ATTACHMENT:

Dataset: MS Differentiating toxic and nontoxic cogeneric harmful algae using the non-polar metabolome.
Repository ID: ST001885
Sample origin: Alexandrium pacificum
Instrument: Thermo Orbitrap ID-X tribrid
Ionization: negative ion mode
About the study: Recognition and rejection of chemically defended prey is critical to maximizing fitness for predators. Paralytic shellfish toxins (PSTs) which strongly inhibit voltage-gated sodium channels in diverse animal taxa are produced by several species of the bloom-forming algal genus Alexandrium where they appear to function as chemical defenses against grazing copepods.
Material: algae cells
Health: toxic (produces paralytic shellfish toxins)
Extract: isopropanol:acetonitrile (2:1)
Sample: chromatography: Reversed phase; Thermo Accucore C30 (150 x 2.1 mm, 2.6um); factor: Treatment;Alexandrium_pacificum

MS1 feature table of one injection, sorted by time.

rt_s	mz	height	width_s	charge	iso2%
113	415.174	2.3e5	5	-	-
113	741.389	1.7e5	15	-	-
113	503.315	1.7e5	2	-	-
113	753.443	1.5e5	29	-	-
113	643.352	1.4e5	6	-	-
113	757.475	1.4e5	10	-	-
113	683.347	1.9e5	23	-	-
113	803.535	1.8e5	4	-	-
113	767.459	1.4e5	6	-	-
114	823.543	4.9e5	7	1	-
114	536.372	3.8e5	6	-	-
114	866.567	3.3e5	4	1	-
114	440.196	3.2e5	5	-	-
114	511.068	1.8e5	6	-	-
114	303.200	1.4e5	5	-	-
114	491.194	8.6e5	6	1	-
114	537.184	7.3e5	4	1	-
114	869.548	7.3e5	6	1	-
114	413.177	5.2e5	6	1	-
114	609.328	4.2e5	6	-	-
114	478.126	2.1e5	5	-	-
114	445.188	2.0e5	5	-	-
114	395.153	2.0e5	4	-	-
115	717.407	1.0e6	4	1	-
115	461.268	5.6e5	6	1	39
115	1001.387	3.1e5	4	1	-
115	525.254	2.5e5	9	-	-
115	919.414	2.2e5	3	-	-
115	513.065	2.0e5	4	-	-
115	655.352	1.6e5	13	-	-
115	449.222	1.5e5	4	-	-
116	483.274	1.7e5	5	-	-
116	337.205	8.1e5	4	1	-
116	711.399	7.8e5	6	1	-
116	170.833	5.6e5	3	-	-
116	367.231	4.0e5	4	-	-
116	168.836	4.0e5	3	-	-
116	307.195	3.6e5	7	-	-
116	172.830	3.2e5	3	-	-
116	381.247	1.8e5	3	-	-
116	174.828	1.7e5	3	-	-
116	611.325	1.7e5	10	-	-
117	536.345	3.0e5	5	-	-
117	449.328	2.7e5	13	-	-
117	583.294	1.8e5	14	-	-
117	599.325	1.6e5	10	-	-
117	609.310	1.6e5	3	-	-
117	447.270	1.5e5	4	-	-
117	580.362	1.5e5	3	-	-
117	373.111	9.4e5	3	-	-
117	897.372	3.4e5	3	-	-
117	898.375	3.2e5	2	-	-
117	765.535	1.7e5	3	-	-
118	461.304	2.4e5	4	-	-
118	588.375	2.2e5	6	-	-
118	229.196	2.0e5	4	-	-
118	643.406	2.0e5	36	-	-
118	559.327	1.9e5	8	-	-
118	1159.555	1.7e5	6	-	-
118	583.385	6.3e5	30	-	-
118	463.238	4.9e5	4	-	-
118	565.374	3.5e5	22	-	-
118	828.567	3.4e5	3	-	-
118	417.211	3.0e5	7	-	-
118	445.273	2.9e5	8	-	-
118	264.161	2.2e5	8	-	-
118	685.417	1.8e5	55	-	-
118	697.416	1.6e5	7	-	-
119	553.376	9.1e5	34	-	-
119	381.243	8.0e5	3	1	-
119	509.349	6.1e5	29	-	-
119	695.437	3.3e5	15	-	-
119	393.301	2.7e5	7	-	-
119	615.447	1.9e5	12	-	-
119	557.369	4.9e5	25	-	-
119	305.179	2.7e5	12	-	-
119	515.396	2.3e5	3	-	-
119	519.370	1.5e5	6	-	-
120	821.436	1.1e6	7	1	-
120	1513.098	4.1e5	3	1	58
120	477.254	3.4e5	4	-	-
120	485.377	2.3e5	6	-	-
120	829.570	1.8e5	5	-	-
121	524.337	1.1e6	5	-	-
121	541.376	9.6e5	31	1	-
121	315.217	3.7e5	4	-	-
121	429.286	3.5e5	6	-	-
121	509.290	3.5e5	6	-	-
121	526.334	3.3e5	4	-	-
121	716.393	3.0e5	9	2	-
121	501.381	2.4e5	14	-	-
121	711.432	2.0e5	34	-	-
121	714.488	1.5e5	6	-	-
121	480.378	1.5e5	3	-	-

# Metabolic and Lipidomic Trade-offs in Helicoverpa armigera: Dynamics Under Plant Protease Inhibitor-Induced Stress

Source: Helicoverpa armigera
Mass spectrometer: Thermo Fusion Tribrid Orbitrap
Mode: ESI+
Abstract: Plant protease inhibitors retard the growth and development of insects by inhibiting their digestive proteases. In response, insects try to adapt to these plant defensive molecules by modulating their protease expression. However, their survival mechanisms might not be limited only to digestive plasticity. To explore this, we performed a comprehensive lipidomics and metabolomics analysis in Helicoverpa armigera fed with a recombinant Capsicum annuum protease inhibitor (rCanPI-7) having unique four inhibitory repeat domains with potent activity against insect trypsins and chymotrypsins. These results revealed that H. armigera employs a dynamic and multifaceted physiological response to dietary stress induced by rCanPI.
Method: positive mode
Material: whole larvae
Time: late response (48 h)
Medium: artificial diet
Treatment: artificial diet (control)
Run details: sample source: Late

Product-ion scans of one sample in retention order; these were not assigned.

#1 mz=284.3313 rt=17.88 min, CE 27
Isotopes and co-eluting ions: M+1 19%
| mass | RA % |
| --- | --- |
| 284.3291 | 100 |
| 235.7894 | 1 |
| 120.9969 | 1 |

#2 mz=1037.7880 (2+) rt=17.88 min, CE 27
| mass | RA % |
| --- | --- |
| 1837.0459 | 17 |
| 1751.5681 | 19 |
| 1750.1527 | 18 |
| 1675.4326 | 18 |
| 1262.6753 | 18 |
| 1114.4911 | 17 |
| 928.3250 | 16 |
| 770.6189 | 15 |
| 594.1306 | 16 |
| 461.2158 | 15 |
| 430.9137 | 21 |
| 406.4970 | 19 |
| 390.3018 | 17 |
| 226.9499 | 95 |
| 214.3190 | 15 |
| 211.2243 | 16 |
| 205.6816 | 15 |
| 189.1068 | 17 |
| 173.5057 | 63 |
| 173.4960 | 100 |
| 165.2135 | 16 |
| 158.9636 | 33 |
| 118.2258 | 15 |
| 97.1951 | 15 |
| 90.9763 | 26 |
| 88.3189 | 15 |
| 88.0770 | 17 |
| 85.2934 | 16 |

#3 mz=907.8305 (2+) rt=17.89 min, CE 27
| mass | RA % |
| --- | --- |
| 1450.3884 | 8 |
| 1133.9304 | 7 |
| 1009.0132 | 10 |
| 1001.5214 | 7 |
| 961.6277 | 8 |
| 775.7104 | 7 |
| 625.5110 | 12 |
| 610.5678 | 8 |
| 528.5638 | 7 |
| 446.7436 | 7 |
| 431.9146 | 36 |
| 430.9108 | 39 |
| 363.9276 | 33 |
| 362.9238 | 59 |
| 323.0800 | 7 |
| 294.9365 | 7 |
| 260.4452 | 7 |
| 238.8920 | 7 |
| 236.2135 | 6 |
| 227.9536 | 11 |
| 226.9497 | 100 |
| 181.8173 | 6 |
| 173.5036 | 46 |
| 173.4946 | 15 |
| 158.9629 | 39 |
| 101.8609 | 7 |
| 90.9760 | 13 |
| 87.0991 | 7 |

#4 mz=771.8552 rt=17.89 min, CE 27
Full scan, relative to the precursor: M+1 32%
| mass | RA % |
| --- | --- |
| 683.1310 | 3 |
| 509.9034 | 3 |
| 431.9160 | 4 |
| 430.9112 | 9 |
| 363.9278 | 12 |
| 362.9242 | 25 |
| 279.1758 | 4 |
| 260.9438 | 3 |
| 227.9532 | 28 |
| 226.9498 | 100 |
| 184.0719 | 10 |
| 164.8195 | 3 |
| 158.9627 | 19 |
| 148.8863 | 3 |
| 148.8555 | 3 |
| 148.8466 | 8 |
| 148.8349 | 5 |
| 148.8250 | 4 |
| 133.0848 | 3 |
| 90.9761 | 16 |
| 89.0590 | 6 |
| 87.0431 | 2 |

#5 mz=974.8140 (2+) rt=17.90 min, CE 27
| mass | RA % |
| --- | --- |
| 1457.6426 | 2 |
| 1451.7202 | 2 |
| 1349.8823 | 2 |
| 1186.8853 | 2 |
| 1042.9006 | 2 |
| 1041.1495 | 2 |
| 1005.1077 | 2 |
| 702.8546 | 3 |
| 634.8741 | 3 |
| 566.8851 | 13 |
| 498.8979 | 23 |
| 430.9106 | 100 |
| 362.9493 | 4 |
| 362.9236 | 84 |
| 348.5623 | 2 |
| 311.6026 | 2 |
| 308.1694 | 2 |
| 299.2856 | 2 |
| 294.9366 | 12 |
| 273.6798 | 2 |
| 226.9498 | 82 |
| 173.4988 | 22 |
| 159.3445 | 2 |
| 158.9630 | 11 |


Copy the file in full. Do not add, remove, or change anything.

Dataset: MS Differentiating toxic and nontoxic cogeneric harmful algae using the non-polar metabolome.
Repository ID: ST001885
Sample origin: Alexandrium pacificum
Instrument: Thermo Orbitrap ID-X tribrid
Ionization: negative ion mode
About the study: Recognition and rejection of chemically defended prey is critical to maximizing fitness for predators. Paralytic shellfish toxins (PSTs) which strongly inhibit voltage-gated sodium channels in diverse animal taxa are produced by several species of the bloom-forming algal genus Alexandrium where they appear to function as chemical defenses against grazing copepods.
Material: algae cells
Health: toxic (produces paralytic shellfish toxins)
Extract: isopropanol:acetonitrile (2:1)
Sample: chromatography: Reversed phase; Thermo Accucore C30 (150 x 2.1 mm, 2.6um); factor: Treatment;Alexandrium_pacificum

MS1 feature table of one injection, sorted by time.

rt_s	mz	height	width_s	charge	iso2%
113	415.174	2.3e5	5	-	-
113	741.389	1.7e5	15	-	-
113	503.315	1.7e5	2	-	-
113	753.443	1.5e5	29	-	-
113	643.352	1.4e5	6	-	-
113	757.475	1.4e5	10	-	-
113	683.347	1.9e5	23	-	-
113	803.535	1.8e5	4	-	-
113	767.459	1.4e5	6	-	-
114	823.543	4.9e5	7	1	-
114	536.372	3.8e5	6	-	-
114	866.567	3.3e5	4	1	-
114	440.196	3.2e5	5	-	-
114	511.068	1.8e5	6	-	-
114	303.200	1.4e5	5	-	-
114	491.194	8.6e5	6	1	-
114	537.184	7.3e5	4	1	-
114	869.548	7.3e5	6	1	-
114	413.177	5.2e5	6	1	-
114	609.328	4.2e5	6	-	-
114	478.126	2.1e5	5	-	-
114	445.188	2.0e5	5	-	-
114	395.153	2.0e5	4	-	-
115	717.407	1.0e6	4	1	-
115	461.268	5.6e5	6	1	39
115	1001.387	3.1e5	4	1	-
115	525.254	2.5e5	9	-	-
115	919.414	2.2e5	3	-	-
115	513.065	2.0e5	4	-	-
115	655.352	1.6e5	13	-	-
115	449.222	1.5e5	4	-	-
116	483.274	1.7e5	5	-	-
116	337.205	8.1e5	4	1	-
116	711.399	7.8e5	6	1	-
116	170.833	5.6e5	3	-	-
116	367.231	4.0e5	4	-	-
116	168.836	4.0e5	3	-	-
116	307.195	3.6e5	7	-	-
116	172.830	3.2e5	3	-	-
116	381.247	1.8e5	3	-	-
116	174.828	1.7e5	3	-	-
116	611.325	1.7e5	10	-	-
117	536.345	3.0e5	5	-	-
117	449.328	2.7e5	13	-	-
117	583.294	1.8e5	14	-	-
117	599.325	1.6e5	10	-	-
117	609.310	1.6e5	3	-	-
117	447.270	1.5e5	4	-	-
117	580.362	1.5e5	3	-	-
117	373.111	9.4e5	3	-	-
117	897.372	3.4e5	3	-	-
117	898.375	3.2e5	2	-	-
117	765.535	1.7e5	3	-	-
118	461.304	2.4e5	4	-	-
118	588.375	2.2e5	6	-	-
118	229.196	2.0e5	4	-	-
118	643.406	2.0e5	36	-	-
118	559.327	1.9e5	8	-	-
118	1159.555	1.7e5	6	-	-
118	583.385	6.3e5	30	-	-
118	463.238	4.9e5	4	-	-
118	565.374	3.5e5	22	-	-
118	828.567	3.4e5	3	-	-
118	417.211	3.0e5	7	-	-
118	445.273	2.9e5	8	-	-
118	264.161	2.2e5	8	-	-
118	685.417	1.8e5	55	-	-
118	697.416	1.6e5	7	-	-
119	553.376	9.1e5	34	-	-
119	381.243	8.0e5	3	1	-
119	509.349	6.1e5	29	-	-
119	695.437	3.3e5	15	-	-
119	393.301	2.7e5	7	-	-
119	615.447	1.9e5	12	-	-
119	557.369	4.9e5	25	-	-
119	305.179	2.7e5	12	-	-
119	515.396	2.3e5	3	-	-
119	519.370	1.5e5	6	-	-
120	821.436	1.1e6	7	1	-
120	1513.098	4.1e5	3	1	58
120	477.254	3.4e5	4	-	-
120	485.377	2.3e5	6	-	-
120	829.570	1.8e5	5	-	-
121	524.337	1.1e6	5	-	-
121	541.376	9.6e5	31	1	-
121	315.217	3.7e5	4	-	-
121	429.286	3.5e5	6	-	-
121	509.290	3.5e5	6	-	-
121	526.334	3.3e5	4	-	-
121	716.393	3.0e5	9	2	-
121	501.381	2.4e5	14	-	-
121	711.432	2.0e5	34	-	-
121	714.488	1.5e5	6	-	-
121	480.378	1.5e5	3	-	-

# Metabolic and Lipidomic Trade-offs in Helicoverpa armigera: Dynamics Under Plant Protease Inhibitor-Induced Stress

Source: Helicoverpa armigera
Mass spectrometer: Thermo Fusion Tribrid Orbitrap
Mode: ESI+
Abstract: Plant protease inhibitors retard the growth and development of insects by inhibiting their digestive proteases. In response, insects try to adapt to these plant defensive molecules by modulating their protease expression. However, their survival mechanisms might not be limited only to digestive plasticity. To explore this, we performed a comprehensive lipidomics and metabolomics analysis in Helicoverpa armigera fed with a recombinant Capsicum annuum protease inhibitor (rCanPI-7) having unique four inhibitory repeat domains with potent activity against insect trypsins and chymotrypsins. These results revealed that H. armigera employs a dynamic and multifaceted physiological response to dietary stress induced by rCanPI.
Method: positive mode
Material: whole larvae
Time: late response (48 h)
Medium: artificial diet
Treatment: artificial diet (control)
Run details: sample source: Late

Product-ion scans of one sample in retention order; these were not assigned.

#1 mz=284.3313 rt=17.88 min, CE 27
Isotopes and co-eluting ions: M+1 19%
| mass | RA % |
| --- | --- |
| 284.3291 | 100 |
| 235.7894 | 1 |
| 120.9969 | 1 |

#2 mz=1037.7880 (2+) rt=17.88 min, CE 27
| mass | RA % |
| --- | --- |
| 1837.0459 | 17 |
| 1751.5681 | 19 |
| 1750.1527 | 18 |
| 1675.4326 | 18 |
| 1262.6753 | 18 |
| 1114.4911 | 17 |
| 928.3250 | 16 |
| 770.6189 | 15 |
| 594.1306 | 16 |
| 461.2158 | 15 |
| 430.9137 | 21 |
| 406.4970 | 19 |
| 390.3018 | 17 |
| 226.9499 | 95 |
| 214.3190 | 15 |
| 211.2243 | 16 |
| 205.6816 | 15 |
| 189.1068 | 17 |
| 173.5057 | 63 |
| 173.4960 | 100 |
| 165.2135 | 16 |
| 158.9636 | 33 |
| 118.2258 | 15 |
| 97.1951 | 15 |
| 90.9763 | 26 |
| 88.3189 | 15 |
| 88.0770 | 17 |
| 85.2934 | 16 |

#3 mz=907.8305 (2+) rt=17.89 min, CE 27
| mass | RA % |
| --- | --- |
| 1450.3884 | 8 |
| 1133.9304 | 7 |
| 1009.0132 | 10 |
| 1001.5214 | 7 |
| 961.6277 | 8 |
| 775.7104 | 7 |
| 625.5110 | 12 |
| 610.5678 | 8 |
| 528.5638 | 7 |
| 446.7436 | 7 |
| 431.9146 | 36 |
| 430.9108 | 39 |
| 363.9276 | 33 |
| 362.9238 | 59 |
| 323.0800 | 7 |
| 294.9365 | 7 |
| 260.4452 | 7 |
| 238.8920 | 7 |
| 236.2135 | 6 |
| 227.9536 | 11 |
| 226.9497 | 100 |
| 181.8173 | 6 |
| 173.5036 | 46 |
| 173.4946 | 15 |
| 158.9629 | 39 |
| 101.8609 | 7 |
| 90.9760 | 13 |
| 87.0991 | 7 |

#4 mz=771.8552 rt=17.89 min, CE 27
Full scan, relative to the precursor: M+1 32%
| mass | RA % |
| --- | --- |
| 683.1310 | 3 |
| 509.9034 | 3 |
| 431.9160 | 4 |
| 430.9112 | 9 |
| 363.9278 | 12 |
| 362.9242 | 25 |
| 279.1758 | 4 |
| 260.9438 | 3 |
| 227.9532 | 28 |
| 226.9498 | 100 |
| 184.0719 | 10 |
| 164.8195 | 3 |
| 158.9627 | 19 |
| 148.8863 | 3 |
| 148.8555 | 3 |
| 148.8466 | 8 |
| 148.8349 | 5 |
| 148.8250 | 4 |
| 133.0848 | 3 |
| 90.9761 | 16 |
| 89.0590 | 6 |
| 87.0431 | 2 |

#5 mz=974.8140 (2+) rt=17.90 min, CE 27
| mass | RA % |
| --- | --- |
| 1457.6426 | 2 |
| 1451.7202 | 2 |
| 1349.8823 | 2 |
| 1186.8853 | 2 |
| 1042.9006 | 2 |
| 1041.1495 | 2 |
| 1005.1077 | 2 |
| 702.8546 | 3 |
| 634.8741 | 3 |
| 566.8851 | 13 |
| 498.8979 | 23 |
| 430.9106 | 100 |
| 362.9493 | 4 |
| 362.9236 | 84 |
| 348.5623 | 2 |
| 311.6026 | 2 |
| 308.1694 | 2 |
| 299.2856 | 2 |
| 294.9366 | 12 |
| 273.6798 | 2 |
| 226.9498 | 82 |
| 173.4988 | 22 |
| 159.3445 | 2 |
| 158.9630 | 11 |